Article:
Pharmaceutical services giant QuintilesIMS posted first quarter net income that was better than expected and revenue that was in line with expectations, but failed to impress Wall Street.
Shares of the company, which has dual headquarters in Durham and Connecticut, closed 3 percent lower Wednesday as investors apparently focused on other aspects of QuintilesIMS’s announcement, such as guidance for the second quarter that was weaker than expected.
Still, QuintilesIMS reaffirmed its revenue guidance for the full year and raised its anticipated earnings per share by a nickel as a result of hefty share buybacks. Stock buybacks reduce the number of outstanding shares, increasing earnings on a per-share basis.
First-quarter revenue totaled $1.91 billion, up 2 percent – or 3.1 percent after taking currency fluctuations into account – after adjusting the results as if the merger between Durham-based Quintiles and IMS Health of Danbury, Conn., occurred at the outset of 2016 for purposes of comparison. The merger was completed in October 2016.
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The combined company has more than 50,000 employees worldwide, including about 2,500 in the Triangle.
Adjusted net income totaled $238 million, or $1.01 per share, 5 cents better than projected by analysts polled by Bloomberg News. A comparison to last year’s adjustable net income wasn’t provided.
CEO Ari Bousbib called it “a strong start to 2017” and said he was encouraged that the company’s next-generation clinical development offerings, which combines Quintiles’ expertise in running clinical trials for drug companies with IMS’s vast health care data, have generated more than $400 million in new contracts since the merger was completed.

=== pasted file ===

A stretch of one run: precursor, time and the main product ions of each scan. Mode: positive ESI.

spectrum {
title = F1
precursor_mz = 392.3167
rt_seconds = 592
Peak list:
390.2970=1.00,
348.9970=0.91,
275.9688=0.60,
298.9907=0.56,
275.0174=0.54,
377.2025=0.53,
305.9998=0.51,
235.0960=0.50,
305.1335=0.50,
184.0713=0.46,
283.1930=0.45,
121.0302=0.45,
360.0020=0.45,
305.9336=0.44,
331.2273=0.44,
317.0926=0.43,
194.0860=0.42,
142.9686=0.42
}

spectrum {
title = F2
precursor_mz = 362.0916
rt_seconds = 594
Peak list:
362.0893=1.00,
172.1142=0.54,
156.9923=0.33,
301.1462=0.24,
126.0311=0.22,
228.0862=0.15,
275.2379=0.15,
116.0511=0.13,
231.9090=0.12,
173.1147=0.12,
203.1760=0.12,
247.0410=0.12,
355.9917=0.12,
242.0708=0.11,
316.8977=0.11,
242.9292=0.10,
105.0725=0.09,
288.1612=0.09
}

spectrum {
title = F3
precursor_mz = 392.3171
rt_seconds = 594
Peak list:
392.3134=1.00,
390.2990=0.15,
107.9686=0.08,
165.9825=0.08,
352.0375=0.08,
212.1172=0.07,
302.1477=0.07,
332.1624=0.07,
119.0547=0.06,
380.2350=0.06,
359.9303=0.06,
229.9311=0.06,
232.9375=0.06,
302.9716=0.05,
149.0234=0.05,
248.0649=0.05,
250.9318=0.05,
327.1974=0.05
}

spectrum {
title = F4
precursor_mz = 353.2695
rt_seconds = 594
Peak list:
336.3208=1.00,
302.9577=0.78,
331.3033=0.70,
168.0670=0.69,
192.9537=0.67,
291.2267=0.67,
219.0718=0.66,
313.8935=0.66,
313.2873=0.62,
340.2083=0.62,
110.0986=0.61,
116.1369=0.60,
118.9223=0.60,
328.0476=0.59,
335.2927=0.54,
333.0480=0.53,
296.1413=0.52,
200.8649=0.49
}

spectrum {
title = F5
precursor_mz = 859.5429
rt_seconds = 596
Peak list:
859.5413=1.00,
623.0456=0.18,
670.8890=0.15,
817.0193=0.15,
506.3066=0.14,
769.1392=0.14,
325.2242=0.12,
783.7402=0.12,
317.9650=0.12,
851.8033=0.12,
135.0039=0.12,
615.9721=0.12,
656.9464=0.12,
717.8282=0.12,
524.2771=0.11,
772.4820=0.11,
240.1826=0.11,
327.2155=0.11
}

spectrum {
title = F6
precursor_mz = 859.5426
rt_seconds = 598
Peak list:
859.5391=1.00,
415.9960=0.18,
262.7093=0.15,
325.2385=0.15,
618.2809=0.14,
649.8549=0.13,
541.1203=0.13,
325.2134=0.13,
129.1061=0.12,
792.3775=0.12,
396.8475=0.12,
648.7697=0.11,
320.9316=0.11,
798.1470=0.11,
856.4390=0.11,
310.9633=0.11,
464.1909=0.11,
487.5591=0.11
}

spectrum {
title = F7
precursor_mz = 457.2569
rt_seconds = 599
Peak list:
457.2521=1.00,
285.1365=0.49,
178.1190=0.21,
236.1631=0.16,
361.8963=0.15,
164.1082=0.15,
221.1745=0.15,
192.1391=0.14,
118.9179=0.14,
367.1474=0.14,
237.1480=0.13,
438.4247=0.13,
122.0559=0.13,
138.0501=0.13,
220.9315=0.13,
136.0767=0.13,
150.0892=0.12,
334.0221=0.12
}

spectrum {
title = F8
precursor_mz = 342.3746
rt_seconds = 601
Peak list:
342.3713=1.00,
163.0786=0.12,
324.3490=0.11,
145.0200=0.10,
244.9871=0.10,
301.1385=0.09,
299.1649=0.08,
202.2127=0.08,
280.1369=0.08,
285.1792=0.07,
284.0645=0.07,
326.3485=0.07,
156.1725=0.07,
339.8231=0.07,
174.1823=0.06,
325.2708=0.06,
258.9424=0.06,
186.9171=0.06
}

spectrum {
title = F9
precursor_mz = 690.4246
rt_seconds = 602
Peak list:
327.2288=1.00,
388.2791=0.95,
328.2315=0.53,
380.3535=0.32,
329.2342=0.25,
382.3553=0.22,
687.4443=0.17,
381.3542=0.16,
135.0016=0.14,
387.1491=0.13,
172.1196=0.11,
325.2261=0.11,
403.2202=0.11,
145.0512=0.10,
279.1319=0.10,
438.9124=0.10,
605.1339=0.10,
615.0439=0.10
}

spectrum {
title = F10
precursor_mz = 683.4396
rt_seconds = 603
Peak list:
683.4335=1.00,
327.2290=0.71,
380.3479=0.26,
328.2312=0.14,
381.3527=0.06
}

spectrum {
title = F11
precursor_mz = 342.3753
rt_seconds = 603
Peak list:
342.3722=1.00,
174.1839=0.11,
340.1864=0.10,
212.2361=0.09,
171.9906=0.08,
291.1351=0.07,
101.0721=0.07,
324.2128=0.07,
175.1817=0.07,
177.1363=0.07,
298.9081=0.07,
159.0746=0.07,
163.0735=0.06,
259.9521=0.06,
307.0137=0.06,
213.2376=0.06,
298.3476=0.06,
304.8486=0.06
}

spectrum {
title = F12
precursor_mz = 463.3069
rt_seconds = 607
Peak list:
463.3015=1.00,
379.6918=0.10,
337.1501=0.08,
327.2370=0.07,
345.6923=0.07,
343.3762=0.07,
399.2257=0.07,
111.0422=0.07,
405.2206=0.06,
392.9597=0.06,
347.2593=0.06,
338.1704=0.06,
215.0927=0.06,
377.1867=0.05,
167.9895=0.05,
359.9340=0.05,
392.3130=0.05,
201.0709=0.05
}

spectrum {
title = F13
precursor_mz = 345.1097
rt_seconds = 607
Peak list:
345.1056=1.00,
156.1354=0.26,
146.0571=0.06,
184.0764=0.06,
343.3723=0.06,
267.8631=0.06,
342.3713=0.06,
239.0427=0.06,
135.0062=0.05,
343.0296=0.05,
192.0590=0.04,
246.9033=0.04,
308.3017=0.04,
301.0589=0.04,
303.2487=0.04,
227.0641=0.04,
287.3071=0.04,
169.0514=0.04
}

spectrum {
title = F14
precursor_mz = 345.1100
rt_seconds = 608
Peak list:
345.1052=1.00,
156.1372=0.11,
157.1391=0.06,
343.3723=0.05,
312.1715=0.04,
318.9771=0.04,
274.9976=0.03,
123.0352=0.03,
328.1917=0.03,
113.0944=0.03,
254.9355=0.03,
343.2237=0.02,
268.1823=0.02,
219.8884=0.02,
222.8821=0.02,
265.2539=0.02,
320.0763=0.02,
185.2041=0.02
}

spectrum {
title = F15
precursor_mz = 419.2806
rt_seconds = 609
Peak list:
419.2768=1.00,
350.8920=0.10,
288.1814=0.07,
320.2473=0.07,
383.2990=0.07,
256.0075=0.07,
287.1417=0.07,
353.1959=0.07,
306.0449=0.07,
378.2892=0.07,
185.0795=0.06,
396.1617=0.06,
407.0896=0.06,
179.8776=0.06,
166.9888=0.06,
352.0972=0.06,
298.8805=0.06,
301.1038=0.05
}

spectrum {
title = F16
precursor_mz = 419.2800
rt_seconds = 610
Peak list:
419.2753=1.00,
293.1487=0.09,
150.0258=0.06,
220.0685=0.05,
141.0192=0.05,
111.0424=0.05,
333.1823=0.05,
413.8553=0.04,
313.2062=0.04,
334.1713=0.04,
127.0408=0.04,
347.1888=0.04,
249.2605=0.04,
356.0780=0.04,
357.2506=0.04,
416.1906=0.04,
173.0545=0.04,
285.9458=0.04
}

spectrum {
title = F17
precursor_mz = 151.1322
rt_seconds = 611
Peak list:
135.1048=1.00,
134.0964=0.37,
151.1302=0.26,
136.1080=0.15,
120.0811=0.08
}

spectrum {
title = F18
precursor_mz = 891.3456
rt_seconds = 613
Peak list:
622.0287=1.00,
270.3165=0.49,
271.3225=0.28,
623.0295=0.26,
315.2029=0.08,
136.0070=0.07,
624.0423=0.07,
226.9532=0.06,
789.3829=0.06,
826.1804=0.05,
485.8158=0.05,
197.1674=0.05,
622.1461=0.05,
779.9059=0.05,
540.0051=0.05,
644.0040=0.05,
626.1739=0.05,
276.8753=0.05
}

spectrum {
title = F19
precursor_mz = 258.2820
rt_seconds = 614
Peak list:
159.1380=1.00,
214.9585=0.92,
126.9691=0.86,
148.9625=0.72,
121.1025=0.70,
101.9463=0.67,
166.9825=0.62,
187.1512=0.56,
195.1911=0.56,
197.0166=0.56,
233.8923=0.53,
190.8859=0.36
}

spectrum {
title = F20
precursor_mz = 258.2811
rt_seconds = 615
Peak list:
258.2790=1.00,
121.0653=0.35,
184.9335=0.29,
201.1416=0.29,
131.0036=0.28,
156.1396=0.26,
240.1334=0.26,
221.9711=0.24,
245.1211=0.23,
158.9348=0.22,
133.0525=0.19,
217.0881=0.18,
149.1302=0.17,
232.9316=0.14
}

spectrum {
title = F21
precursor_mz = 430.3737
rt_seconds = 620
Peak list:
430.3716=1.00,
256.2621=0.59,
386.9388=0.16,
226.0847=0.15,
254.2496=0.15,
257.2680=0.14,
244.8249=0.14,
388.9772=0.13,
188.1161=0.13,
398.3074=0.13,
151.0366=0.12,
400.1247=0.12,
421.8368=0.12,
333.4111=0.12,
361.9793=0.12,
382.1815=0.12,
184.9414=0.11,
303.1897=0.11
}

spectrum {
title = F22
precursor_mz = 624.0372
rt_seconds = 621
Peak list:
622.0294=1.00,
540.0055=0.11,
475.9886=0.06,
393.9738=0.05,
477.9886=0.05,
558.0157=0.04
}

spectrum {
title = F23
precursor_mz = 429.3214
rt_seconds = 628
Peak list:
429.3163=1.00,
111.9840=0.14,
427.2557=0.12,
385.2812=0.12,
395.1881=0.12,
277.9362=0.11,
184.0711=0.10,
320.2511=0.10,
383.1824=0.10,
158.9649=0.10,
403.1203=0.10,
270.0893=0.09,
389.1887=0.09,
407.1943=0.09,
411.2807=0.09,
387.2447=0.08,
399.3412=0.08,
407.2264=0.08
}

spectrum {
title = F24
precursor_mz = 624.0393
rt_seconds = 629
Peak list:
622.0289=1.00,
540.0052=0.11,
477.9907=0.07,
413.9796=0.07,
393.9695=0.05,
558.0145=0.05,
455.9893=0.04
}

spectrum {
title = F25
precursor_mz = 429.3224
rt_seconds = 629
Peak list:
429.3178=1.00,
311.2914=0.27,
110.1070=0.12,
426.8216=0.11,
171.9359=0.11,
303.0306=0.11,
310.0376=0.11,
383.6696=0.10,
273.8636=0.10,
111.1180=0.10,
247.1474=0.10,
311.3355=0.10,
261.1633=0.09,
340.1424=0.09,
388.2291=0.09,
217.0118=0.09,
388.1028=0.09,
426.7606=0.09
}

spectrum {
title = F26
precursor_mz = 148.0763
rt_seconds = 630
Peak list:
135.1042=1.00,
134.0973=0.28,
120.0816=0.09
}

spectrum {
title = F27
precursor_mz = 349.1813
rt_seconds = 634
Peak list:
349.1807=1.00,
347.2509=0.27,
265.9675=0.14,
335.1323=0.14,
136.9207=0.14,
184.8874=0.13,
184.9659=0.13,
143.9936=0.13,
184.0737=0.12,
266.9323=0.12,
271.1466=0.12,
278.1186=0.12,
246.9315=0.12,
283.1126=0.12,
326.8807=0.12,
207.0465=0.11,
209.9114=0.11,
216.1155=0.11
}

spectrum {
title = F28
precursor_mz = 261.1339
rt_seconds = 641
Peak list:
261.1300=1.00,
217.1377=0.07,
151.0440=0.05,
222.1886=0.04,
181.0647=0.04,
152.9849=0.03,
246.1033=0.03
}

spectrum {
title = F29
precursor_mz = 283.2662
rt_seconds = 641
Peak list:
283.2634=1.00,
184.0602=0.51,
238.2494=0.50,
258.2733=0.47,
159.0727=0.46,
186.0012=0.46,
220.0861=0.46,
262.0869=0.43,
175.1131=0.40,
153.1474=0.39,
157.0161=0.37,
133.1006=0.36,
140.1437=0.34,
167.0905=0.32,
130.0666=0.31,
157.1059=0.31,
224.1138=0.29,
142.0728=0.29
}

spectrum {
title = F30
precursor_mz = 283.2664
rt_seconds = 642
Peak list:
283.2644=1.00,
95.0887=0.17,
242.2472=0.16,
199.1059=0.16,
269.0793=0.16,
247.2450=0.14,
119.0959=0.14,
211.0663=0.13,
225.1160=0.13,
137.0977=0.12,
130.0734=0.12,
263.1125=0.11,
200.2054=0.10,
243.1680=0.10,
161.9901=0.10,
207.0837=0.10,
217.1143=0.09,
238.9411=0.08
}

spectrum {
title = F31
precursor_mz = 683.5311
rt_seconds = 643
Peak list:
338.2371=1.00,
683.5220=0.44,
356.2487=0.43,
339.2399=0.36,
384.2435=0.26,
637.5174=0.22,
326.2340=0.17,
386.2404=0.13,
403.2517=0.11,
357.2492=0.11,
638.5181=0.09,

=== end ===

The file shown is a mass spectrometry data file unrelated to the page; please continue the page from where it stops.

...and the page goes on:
Those next-generation offerings, Bousbib said, are enabling the company to improve the design of clinical trials, better determine where the trials should be conducted and accelerate patient recruitment.
“We are trying to transition the business model to be data, analytics, expertise and technology-driven,” Bousbib said. “We are repositioning the business and we are in a unique position to do that.”
Revenue for the company’s research and development solutions business – which includes substantially all of the legacy Quintiles CRO – rose 4.3 percent to $866 million after adjusting for currency fluctuations. The contract research organization manages and analyzes clinical trials for pharmaceutical and biotechnology companies. Bousbib said revenue would have been up 5.5 percent if not for the closures of an early-stage clinical development site in London last year.
Revenue for the commercial solutions business – which includes the IMS legacy businesses plus a few Quintiles businesses – rose 2.4 percent to $854 million after adjusting for currency fluctuations.
Revenue for the integrated engagement services business, which includes what was formerly Quintiles’ contract sales operations, fell two-tenths of a percent to $198 million after adjusting for currency fluctuations.
During the quarter, QuintilesIMS also repurchased $1.3 billion worth of company shares. That included buybacks of nearly 8.7 million shares from two private equity funds and 1 million shares from Quintiles founder Dennis Gillings, now the lead director on the corporate board of QuintilesIMS.
QuintilesIMS shares closed at $82.64, down $2.70. The company’s shares have risen 9 percent this year.